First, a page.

Climate change could lead to wine shortage

27 January 2020, 23:24

Climate change and warmer days could threaten grapes used for wines
Climate change and warmer days could threaten grapes used for wines. Picture: PA
Nick Hardinges

By Nick Hardinges

Certain varieties of wine could be under threat from climate change, according to multiple studies.

Enjoying a chilled glass of Riesling in the summer sun or sharing a bottle of one of Bordeaux's famous Cabernet Sauvignon clarets with friends over dinner could be under threat from climate change.

Warmer temperatures could be threatening the humble grape, with several studies suggesting many of the world's famous wine-making regions could be lost if the world continues to heat up.

However, winemakers are being advised to plant more heat-tolerant versions of the fruit to ensure connoisseurs carry on getting their fill of one of the world's oldest and favourite tipples.

Wine-making regions in Germany, New Zealand or northern USA could be largely unaffected
Wine-making regions in Germany, New Zealand or northern USA could be largely unaffected. Picture: PA

Senior author Elizabeth Wolkovich, a professor of forest and conservation sciences at the University of British Columbia, suggested vintners "substitute Grenache or Cabernet Sauvignon for Pinot Noir," or "plant Trebbiano where Riesling is grown."

She said: "These aren't painless shifts to make, but they can ease winegrowers' transition to a new and warmer world."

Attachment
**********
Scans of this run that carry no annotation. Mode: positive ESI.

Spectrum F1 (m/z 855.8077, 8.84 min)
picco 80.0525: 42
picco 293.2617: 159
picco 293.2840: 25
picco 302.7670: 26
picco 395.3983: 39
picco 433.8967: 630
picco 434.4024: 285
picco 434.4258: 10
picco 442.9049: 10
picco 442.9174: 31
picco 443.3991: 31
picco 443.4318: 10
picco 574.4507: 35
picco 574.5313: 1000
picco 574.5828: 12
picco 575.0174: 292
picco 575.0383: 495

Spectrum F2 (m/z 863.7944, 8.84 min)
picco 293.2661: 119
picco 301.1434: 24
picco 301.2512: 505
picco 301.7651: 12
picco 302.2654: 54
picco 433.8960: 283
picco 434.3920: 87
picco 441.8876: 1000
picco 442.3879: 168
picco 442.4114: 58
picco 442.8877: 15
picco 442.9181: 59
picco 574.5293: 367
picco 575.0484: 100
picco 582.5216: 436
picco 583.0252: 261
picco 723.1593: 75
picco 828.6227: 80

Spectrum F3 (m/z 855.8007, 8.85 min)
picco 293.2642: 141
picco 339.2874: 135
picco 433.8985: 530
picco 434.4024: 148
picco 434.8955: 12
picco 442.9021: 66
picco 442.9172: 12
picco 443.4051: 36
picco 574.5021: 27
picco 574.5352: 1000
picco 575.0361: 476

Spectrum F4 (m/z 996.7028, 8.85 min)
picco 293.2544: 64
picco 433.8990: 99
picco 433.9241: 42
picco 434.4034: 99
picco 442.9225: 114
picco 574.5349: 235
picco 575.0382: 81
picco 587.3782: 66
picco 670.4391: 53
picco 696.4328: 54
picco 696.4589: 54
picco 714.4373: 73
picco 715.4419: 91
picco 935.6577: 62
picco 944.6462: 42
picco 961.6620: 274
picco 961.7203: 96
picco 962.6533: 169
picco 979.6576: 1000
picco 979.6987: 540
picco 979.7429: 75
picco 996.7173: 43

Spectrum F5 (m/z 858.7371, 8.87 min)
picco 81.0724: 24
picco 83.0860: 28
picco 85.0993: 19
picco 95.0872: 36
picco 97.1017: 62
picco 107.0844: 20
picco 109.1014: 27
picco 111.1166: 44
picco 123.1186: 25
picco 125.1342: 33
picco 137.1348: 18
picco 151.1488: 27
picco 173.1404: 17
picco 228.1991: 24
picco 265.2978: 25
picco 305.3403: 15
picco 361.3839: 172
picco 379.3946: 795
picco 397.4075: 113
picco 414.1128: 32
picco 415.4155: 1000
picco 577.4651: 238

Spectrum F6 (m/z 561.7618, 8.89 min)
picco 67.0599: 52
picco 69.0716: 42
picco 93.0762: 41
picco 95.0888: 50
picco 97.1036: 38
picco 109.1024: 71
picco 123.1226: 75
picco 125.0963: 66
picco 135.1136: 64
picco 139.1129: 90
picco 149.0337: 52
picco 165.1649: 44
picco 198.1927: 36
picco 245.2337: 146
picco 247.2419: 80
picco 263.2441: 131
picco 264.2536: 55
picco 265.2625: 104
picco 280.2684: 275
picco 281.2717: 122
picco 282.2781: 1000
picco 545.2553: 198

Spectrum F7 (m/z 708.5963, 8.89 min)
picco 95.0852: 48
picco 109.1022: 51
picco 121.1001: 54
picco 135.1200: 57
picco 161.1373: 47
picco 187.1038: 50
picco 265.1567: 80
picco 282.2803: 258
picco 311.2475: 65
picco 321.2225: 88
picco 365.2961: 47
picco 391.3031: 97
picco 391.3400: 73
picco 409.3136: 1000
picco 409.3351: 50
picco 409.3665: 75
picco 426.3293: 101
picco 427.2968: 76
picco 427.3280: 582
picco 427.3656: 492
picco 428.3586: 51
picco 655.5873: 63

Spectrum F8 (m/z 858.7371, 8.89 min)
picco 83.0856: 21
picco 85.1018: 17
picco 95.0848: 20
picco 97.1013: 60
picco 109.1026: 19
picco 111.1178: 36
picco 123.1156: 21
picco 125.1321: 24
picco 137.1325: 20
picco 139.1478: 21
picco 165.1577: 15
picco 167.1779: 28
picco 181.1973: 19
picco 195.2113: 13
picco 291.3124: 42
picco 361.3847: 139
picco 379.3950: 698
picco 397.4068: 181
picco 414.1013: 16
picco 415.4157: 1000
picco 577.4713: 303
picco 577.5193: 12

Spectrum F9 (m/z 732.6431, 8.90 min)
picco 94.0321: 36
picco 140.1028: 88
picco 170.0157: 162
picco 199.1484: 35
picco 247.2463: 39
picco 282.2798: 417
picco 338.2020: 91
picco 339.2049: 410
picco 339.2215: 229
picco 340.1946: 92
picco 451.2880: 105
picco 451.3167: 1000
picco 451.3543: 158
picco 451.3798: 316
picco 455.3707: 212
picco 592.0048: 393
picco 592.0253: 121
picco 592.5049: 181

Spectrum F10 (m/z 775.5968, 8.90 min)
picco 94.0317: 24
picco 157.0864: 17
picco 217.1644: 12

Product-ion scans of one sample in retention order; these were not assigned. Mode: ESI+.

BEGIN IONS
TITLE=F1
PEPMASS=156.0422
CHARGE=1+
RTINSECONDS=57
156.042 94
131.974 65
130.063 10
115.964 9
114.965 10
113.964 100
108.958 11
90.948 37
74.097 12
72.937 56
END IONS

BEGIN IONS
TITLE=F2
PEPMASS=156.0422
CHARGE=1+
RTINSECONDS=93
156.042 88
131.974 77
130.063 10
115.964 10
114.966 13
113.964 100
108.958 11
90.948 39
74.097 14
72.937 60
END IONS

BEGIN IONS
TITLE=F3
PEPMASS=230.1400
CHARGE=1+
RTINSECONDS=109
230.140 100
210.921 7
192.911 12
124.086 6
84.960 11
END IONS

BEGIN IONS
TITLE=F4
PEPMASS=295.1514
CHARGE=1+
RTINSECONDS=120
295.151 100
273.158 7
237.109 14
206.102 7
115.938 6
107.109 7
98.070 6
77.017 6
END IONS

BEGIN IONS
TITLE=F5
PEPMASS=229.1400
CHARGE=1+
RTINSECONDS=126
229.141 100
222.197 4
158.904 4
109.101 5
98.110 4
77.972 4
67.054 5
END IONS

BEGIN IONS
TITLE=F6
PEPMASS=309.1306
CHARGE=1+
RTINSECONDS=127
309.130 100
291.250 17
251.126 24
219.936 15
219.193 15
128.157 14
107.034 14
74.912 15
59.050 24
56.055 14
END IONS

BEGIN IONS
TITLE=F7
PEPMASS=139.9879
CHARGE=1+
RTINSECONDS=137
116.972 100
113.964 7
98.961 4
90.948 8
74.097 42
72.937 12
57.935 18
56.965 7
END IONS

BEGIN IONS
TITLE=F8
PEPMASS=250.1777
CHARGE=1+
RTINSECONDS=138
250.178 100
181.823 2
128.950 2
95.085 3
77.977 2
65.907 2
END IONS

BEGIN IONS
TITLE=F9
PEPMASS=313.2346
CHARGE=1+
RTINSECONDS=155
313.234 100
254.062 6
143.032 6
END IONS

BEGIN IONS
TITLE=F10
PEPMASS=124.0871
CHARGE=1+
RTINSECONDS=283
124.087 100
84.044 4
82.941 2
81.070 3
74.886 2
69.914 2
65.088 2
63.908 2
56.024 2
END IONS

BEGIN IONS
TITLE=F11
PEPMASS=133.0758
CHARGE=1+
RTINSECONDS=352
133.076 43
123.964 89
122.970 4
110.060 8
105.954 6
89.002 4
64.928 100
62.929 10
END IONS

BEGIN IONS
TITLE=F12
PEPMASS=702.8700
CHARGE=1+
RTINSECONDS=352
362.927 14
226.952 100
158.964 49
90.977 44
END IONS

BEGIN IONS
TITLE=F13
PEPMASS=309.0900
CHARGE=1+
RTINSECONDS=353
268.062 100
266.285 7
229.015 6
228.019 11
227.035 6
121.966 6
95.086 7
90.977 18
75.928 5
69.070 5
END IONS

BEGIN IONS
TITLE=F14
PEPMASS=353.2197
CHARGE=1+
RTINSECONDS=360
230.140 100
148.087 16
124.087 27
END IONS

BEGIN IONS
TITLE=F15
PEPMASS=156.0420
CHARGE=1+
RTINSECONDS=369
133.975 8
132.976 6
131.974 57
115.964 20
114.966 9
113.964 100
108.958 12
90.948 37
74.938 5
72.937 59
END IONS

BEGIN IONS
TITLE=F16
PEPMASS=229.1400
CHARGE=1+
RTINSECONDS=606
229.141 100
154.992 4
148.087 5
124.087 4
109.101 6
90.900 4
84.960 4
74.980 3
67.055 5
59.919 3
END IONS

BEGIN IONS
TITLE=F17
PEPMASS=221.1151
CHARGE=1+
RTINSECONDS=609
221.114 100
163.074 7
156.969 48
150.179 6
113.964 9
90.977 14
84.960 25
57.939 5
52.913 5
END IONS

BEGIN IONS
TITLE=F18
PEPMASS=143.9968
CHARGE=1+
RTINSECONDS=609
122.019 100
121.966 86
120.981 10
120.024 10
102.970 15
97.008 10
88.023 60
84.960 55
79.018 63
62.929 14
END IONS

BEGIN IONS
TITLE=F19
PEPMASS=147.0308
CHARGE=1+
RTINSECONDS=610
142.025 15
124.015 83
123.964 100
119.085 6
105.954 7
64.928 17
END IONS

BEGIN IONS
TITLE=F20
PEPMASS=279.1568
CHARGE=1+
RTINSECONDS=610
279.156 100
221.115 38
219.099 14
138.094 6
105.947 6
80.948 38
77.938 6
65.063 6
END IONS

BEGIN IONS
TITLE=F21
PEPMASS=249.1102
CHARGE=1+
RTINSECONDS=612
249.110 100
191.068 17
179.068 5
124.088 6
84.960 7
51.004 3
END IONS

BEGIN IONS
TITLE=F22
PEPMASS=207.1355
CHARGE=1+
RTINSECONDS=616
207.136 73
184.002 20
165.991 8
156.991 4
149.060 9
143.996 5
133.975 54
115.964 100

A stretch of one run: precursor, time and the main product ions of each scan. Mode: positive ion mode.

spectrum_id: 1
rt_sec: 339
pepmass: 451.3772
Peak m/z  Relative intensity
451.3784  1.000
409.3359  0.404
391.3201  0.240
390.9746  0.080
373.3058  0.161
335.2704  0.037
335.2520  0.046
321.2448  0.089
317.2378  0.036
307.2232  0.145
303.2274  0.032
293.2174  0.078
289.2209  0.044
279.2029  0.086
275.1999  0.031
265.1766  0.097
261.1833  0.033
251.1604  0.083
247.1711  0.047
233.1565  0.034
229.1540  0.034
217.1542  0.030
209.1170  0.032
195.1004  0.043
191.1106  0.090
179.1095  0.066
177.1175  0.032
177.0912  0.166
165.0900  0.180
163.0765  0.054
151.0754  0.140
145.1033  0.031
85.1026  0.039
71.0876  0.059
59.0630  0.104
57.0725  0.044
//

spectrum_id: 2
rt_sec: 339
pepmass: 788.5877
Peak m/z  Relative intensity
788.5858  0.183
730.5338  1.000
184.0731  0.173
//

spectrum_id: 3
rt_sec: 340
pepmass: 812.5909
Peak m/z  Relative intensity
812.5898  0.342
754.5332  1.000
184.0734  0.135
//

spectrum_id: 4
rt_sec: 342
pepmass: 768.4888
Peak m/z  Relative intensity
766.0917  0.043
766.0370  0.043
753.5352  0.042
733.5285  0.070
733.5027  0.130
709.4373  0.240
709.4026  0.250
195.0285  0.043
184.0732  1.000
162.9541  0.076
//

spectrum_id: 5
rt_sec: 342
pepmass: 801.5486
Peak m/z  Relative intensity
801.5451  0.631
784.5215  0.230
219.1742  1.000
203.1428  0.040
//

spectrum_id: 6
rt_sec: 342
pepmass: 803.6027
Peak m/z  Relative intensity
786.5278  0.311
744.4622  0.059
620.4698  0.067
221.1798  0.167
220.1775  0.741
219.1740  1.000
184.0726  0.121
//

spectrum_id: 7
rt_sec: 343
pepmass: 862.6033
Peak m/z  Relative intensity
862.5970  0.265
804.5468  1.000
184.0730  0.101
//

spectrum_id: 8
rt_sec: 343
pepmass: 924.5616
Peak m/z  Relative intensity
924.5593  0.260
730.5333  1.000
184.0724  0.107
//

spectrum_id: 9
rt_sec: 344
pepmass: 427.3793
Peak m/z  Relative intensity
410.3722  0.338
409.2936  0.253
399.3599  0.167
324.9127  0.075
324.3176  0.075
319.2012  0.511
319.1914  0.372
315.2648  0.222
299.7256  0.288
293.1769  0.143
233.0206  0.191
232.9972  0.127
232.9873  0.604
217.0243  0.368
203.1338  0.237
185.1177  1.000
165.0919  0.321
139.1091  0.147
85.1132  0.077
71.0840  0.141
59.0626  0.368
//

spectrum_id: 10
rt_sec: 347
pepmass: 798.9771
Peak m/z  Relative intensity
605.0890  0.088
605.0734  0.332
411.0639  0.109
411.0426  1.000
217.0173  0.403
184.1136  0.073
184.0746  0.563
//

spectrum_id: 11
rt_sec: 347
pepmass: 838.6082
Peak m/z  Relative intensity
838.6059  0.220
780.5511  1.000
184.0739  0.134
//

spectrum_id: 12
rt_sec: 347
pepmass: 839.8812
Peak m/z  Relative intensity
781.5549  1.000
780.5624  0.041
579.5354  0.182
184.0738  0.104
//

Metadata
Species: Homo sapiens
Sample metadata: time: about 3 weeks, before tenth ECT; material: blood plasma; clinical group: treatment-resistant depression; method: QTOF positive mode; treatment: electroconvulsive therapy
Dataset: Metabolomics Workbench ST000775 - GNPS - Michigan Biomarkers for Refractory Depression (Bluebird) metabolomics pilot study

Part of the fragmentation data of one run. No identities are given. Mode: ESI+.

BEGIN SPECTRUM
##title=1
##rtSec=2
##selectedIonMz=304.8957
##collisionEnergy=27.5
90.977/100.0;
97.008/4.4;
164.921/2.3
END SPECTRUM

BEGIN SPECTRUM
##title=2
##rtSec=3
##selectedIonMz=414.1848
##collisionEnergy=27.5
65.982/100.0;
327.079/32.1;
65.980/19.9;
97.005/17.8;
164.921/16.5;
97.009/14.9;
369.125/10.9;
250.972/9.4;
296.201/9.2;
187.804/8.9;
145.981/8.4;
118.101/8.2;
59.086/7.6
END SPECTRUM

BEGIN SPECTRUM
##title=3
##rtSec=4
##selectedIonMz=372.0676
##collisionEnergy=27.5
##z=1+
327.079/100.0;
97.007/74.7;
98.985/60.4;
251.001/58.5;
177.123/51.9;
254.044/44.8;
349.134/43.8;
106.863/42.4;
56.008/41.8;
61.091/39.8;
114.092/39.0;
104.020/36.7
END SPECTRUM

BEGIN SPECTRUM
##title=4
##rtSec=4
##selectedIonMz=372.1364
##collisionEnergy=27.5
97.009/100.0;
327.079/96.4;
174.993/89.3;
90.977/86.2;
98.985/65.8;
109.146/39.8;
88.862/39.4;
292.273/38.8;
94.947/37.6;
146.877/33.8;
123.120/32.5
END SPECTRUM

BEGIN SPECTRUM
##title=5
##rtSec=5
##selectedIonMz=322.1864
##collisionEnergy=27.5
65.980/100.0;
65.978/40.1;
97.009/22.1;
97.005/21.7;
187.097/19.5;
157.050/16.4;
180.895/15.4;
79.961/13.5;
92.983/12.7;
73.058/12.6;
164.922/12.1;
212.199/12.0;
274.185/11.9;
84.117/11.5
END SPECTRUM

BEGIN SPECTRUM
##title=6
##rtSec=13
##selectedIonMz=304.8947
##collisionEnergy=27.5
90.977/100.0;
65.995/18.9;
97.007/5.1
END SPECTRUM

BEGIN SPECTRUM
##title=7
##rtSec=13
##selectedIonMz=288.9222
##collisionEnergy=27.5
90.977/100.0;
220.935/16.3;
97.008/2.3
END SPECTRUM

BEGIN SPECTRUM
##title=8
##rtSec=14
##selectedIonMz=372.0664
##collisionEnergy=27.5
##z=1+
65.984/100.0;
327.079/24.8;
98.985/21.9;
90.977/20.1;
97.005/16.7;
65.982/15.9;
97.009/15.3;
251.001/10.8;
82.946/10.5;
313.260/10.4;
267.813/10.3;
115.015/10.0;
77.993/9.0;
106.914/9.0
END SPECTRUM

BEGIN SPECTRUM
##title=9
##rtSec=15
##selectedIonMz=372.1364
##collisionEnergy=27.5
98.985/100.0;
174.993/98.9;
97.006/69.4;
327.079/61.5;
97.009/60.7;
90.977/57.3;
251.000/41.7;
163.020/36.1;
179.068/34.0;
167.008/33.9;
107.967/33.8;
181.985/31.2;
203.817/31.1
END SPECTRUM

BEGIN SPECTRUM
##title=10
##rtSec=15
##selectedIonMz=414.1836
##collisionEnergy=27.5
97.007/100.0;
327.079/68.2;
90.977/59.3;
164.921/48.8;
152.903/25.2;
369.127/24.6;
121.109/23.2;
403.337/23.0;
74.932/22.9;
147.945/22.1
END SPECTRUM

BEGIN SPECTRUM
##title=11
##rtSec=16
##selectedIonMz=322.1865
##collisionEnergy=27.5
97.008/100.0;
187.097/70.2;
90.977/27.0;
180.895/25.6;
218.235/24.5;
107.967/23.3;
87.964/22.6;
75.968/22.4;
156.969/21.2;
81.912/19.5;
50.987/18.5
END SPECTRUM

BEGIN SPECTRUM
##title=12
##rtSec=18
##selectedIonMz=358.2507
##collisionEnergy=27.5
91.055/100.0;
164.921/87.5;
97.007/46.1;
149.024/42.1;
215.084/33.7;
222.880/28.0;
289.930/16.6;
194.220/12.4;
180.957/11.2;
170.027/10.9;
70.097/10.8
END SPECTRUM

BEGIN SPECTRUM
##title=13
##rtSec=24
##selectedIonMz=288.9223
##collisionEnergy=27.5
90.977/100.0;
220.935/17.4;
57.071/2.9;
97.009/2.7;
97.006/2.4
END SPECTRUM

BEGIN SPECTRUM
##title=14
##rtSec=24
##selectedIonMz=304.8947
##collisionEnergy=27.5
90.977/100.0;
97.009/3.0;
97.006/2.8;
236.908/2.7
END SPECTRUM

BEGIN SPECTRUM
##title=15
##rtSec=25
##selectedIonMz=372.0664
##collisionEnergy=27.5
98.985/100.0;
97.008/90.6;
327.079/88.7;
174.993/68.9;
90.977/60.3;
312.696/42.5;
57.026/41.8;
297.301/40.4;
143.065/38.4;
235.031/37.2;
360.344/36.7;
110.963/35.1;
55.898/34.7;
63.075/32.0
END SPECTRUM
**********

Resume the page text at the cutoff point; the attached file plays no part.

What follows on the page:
Researchers suggest that a world that is two degrees Celsius warmer could shrink wine-growing regions by as much as 56 per cent.

If temperatures rise by four degrees, then 85 per cent of those regions would no longer be capable of producing good wines.

Australian, Italian and Spanish wines could be hardest hit by rising temperatures
Australian, Italian and Spanish wines could be hardest hit by rising temperatures. Picture: PA

Some of the countries predicted to be hardest hit by such a transition are Australia, Italy and Spain.

However, the study - published in the Proceedings of the National Academy of Sciences - also found that cooler wine-growing regions such as Germany, New Zealand and the US Pacific Northwest would be relatively unscathed in the two degrees Celsius scenario.

Overcoming legal and cultural hurdles, such as branching out from some of our firm favourites, could help to ensure the survival of good wines, according to Prof Wolkovich.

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